Smartphones have traditionally dominated the connected devices marketplace, but now the growing popularity of hearables and wearables is also making its mark. The global wearables market size was estimated at $85 billion in 2021 and is projected to grow to $170 billion by 2027. The hearables market is expected to expand from $28 billion in 2021 to $96 billion in 2030.
With the influx of hearable and wearable products hitting the market OEMs, carriers, retailers, and cable operators should seize the opportunity to bring the next generation of smartwatches and wireless earbuds to a more diverse audience. And with the dynamic growth of these markets, the thriving secondary device ecosystem is taking what it’s learned from smartphone refurbishing and recycling, then applying this knowledge to hearable and wearable product offerings.
The growth of mobile networks, the steady spread of 5G, high-speed data transfers, and miniaturized microprocessors have all enabled the development of the technology that is foundational to hearable and wearable functionality. In this new world of ubiquitous connectivity and relentless technological innovation, the connected consumer is king. Where smartphones were once the epicenter of a connected lifestyle, the next era of interconnectedness is going to see this evolve with greater use of AI and the internet of things (IoT). Wearable technology plays an increasingly central role in a larger tech ecosystem that gathers, monitors, and collects data to enhance people’s daily lives, particularly when it comes to managing their well-being.
We also see hearable product offerings gaining traction with a variety of consumers, particularly as the underlying technology becomes increasingly sophisticated. Longer battery life, ease of use, outstanding sound quality, active noise cancelation, and an extremely ergonomic design are the cumulative progress of many years of R&D investment from market leaders like Apple and Samsung along with smaller, less well-known players. And it’s the subsequent underlying product quality and durability of these offerings which makes them perfect for the secondary device industry to give them the opportunity of a second life.
Sustainability and climate responsibility are top of mind for many consumers who are increasingly contemplating the lifespan of their electronic devices. Many are questioning what more can be done to reduce the amount of toxic e-waste that finds its way into landfills each year. According to Waste Electronic and Electrical Equipment (WEEE), one of the main reasons for the explosion of e-waste worldwide is the high consumption rate of electronics combined with consumers who don’t know what to do with the products they are replacing. In this context, applying the circular economy principles to hearable and wearable products provides another opportunity to mitigate our collective environmental impact. That’s why circular programs like device trade-in are a welcome approach to get more devices circulated back into the market while encouraging conscious consumption.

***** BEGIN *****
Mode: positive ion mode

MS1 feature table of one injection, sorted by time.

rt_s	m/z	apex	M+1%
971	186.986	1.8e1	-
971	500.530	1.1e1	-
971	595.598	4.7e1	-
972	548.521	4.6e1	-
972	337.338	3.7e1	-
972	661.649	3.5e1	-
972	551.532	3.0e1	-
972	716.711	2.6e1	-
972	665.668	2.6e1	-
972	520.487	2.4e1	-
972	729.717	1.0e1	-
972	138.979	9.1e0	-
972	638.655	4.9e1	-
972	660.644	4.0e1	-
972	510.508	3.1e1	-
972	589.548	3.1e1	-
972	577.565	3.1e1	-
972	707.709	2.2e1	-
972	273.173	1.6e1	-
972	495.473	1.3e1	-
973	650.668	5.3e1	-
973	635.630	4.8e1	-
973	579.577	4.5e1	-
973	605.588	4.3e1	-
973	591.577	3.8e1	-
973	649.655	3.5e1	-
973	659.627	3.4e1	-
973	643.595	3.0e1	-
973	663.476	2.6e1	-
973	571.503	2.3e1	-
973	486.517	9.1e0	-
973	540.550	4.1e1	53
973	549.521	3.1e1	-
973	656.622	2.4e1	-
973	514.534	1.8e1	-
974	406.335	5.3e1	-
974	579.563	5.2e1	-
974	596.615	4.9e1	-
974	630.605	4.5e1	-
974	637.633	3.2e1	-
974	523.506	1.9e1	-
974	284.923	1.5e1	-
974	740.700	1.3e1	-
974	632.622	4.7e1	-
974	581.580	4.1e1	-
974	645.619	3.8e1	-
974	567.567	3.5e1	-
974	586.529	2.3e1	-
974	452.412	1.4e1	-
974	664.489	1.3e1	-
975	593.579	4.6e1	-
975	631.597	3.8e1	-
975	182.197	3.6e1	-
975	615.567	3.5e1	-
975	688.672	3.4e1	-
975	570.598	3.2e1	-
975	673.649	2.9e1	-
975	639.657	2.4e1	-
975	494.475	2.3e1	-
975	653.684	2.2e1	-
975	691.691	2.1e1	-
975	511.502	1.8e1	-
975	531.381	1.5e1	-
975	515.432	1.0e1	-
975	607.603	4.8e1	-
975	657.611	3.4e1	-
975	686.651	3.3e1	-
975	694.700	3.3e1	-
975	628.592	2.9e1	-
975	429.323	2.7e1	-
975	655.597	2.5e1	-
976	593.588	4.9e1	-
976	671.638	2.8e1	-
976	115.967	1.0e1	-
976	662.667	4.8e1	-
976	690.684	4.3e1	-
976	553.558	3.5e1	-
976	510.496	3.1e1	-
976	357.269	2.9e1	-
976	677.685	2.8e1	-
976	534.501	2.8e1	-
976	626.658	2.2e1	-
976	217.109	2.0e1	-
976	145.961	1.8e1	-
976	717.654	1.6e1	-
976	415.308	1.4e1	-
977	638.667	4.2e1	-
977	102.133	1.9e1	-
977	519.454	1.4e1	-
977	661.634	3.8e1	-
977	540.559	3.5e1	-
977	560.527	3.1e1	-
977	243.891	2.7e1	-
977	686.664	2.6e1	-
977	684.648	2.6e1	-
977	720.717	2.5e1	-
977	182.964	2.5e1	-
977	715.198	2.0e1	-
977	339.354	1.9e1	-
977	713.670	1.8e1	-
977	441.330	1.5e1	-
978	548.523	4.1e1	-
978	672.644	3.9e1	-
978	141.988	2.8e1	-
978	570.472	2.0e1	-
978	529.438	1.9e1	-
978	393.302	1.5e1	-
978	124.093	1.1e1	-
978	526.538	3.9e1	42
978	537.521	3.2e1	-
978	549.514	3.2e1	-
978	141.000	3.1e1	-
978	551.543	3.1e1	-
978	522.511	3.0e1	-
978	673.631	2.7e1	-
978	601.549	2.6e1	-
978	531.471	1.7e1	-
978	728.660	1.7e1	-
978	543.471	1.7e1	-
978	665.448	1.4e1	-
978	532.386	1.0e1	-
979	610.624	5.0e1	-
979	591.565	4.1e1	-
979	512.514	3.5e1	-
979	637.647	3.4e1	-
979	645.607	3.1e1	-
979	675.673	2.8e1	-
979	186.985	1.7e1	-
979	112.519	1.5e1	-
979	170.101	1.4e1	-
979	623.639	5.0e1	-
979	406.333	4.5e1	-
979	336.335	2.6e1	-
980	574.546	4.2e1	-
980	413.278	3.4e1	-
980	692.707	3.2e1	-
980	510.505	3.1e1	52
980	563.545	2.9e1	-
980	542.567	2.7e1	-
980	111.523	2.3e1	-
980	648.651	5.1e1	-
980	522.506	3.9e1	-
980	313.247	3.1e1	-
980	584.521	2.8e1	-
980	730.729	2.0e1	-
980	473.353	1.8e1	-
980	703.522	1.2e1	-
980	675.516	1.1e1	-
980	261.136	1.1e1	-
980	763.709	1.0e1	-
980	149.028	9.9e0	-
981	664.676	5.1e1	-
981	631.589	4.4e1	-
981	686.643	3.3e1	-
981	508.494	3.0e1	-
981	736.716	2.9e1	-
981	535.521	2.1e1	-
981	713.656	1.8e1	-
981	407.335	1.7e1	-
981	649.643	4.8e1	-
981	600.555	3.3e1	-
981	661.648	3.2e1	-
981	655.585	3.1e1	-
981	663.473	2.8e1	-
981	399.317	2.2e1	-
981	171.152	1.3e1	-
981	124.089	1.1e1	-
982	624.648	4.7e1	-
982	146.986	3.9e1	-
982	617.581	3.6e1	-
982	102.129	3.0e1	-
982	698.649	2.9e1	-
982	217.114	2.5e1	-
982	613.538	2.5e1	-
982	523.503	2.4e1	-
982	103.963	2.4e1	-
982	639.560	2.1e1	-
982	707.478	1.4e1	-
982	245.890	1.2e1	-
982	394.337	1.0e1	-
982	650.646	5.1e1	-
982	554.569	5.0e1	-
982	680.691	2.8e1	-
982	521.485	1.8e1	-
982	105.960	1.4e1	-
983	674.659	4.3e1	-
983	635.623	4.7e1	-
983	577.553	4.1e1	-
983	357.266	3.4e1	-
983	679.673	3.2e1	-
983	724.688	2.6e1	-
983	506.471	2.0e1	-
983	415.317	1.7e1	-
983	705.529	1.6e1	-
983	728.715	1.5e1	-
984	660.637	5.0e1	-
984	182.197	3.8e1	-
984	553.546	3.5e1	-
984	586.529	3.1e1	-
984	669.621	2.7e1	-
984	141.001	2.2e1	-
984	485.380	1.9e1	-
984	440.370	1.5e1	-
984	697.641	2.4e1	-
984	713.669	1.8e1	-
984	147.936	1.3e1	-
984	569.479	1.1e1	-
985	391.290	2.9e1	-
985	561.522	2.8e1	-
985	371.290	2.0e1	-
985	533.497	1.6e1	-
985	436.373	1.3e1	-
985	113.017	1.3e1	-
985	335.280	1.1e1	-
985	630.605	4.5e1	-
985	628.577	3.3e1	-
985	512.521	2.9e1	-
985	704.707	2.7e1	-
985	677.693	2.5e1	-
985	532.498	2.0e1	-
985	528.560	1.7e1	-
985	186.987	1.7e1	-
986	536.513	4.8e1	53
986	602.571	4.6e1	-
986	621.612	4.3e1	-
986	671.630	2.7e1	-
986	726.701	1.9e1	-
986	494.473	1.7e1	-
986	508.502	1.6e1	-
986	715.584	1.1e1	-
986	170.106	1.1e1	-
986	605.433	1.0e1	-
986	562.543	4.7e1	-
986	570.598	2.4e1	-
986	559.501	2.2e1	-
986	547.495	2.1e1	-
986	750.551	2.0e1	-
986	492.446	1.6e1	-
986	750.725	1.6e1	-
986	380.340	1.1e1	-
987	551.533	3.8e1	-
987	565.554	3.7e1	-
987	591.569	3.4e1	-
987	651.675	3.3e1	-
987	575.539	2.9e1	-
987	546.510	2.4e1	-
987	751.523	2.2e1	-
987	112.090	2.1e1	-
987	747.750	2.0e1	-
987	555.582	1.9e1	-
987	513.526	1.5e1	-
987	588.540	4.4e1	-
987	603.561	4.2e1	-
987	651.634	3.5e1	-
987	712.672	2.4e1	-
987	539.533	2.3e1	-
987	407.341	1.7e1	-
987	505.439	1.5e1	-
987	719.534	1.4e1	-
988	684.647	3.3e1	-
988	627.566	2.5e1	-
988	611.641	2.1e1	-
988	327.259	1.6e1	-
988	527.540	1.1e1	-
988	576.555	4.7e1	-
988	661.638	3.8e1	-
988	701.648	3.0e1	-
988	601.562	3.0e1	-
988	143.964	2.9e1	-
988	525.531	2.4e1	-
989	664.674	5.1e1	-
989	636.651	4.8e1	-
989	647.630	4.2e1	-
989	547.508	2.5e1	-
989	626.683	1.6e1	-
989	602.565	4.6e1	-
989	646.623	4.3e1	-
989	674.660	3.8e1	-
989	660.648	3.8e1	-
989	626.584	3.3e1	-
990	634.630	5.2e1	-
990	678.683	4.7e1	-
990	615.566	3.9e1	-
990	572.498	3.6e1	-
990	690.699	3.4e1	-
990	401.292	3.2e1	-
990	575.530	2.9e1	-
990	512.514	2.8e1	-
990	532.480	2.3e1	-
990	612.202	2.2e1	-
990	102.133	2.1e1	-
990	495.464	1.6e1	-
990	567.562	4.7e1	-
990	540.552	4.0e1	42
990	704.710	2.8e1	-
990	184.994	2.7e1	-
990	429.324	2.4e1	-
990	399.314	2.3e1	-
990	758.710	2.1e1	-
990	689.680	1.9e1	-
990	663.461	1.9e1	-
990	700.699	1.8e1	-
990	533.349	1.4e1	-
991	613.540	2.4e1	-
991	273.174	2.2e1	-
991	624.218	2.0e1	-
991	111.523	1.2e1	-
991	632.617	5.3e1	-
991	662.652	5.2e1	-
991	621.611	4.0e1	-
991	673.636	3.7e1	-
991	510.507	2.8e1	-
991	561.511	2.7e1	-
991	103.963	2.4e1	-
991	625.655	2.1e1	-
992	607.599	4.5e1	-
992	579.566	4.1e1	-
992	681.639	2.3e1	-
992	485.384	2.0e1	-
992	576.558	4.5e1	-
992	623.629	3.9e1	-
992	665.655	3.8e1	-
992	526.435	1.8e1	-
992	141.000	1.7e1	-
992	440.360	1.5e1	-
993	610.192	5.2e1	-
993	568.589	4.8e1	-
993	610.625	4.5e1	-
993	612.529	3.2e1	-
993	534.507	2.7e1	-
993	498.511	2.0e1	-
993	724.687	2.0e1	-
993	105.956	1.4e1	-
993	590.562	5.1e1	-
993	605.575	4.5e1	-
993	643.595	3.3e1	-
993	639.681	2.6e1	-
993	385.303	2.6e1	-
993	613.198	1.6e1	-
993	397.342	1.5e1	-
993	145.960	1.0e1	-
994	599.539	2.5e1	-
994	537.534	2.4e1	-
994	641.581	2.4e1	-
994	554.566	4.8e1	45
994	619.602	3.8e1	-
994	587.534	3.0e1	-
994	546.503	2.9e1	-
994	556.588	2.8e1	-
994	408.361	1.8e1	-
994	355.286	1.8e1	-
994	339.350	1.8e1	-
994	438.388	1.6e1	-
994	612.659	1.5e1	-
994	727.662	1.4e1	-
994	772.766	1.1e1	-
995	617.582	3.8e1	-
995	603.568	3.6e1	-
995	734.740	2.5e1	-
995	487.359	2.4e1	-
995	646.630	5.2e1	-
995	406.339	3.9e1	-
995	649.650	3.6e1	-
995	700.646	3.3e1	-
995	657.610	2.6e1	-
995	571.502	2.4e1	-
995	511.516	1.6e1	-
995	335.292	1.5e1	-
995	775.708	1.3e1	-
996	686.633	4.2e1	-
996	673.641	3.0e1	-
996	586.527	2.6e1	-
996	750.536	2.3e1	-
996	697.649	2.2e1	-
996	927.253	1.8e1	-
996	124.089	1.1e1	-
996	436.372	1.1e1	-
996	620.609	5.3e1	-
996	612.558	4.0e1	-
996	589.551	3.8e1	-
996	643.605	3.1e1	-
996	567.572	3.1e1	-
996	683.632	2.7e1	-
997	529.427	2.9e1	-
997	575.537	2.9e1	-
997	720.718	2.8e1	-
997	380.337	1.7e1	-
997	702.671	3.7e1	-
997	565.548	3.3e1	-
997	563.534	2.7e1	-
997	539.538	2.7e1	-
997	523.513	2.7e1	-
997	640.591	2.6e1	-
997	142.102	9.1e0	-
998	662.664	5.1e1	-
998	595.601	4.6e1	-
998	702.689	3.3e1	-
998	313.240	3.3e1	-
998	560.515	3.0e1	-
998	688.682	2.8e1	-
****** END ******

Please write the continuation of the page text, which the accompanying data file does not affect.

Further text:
It is now an opportune moment to reflect on how to accelerate the hearable and wearable secondary market. Taking the firmly established secondary device market for smartphones as the blueprint, it’s time to cultivate and grow the ecosystem that brings reconditioned hearables and wearables to a much wider audience. This means refurbished and tested products that are graded and ultimately resold to consumers at affordable price points.
Today, the commercial networks and technical infrastructure already exist and can be scaled-up further to accommodate a broader range of products. OEMs, carriers, retailers, and cable operators should then be encouraged to promote trade-in with consumers when they are upgrading their current hearables and wearables, just as they currently do with smartphones.
Not only will extending the lifespan of these connected devices have a beneficial environmental impact, but it gives consumers access to such offerings who otherwise might not be able to afford them.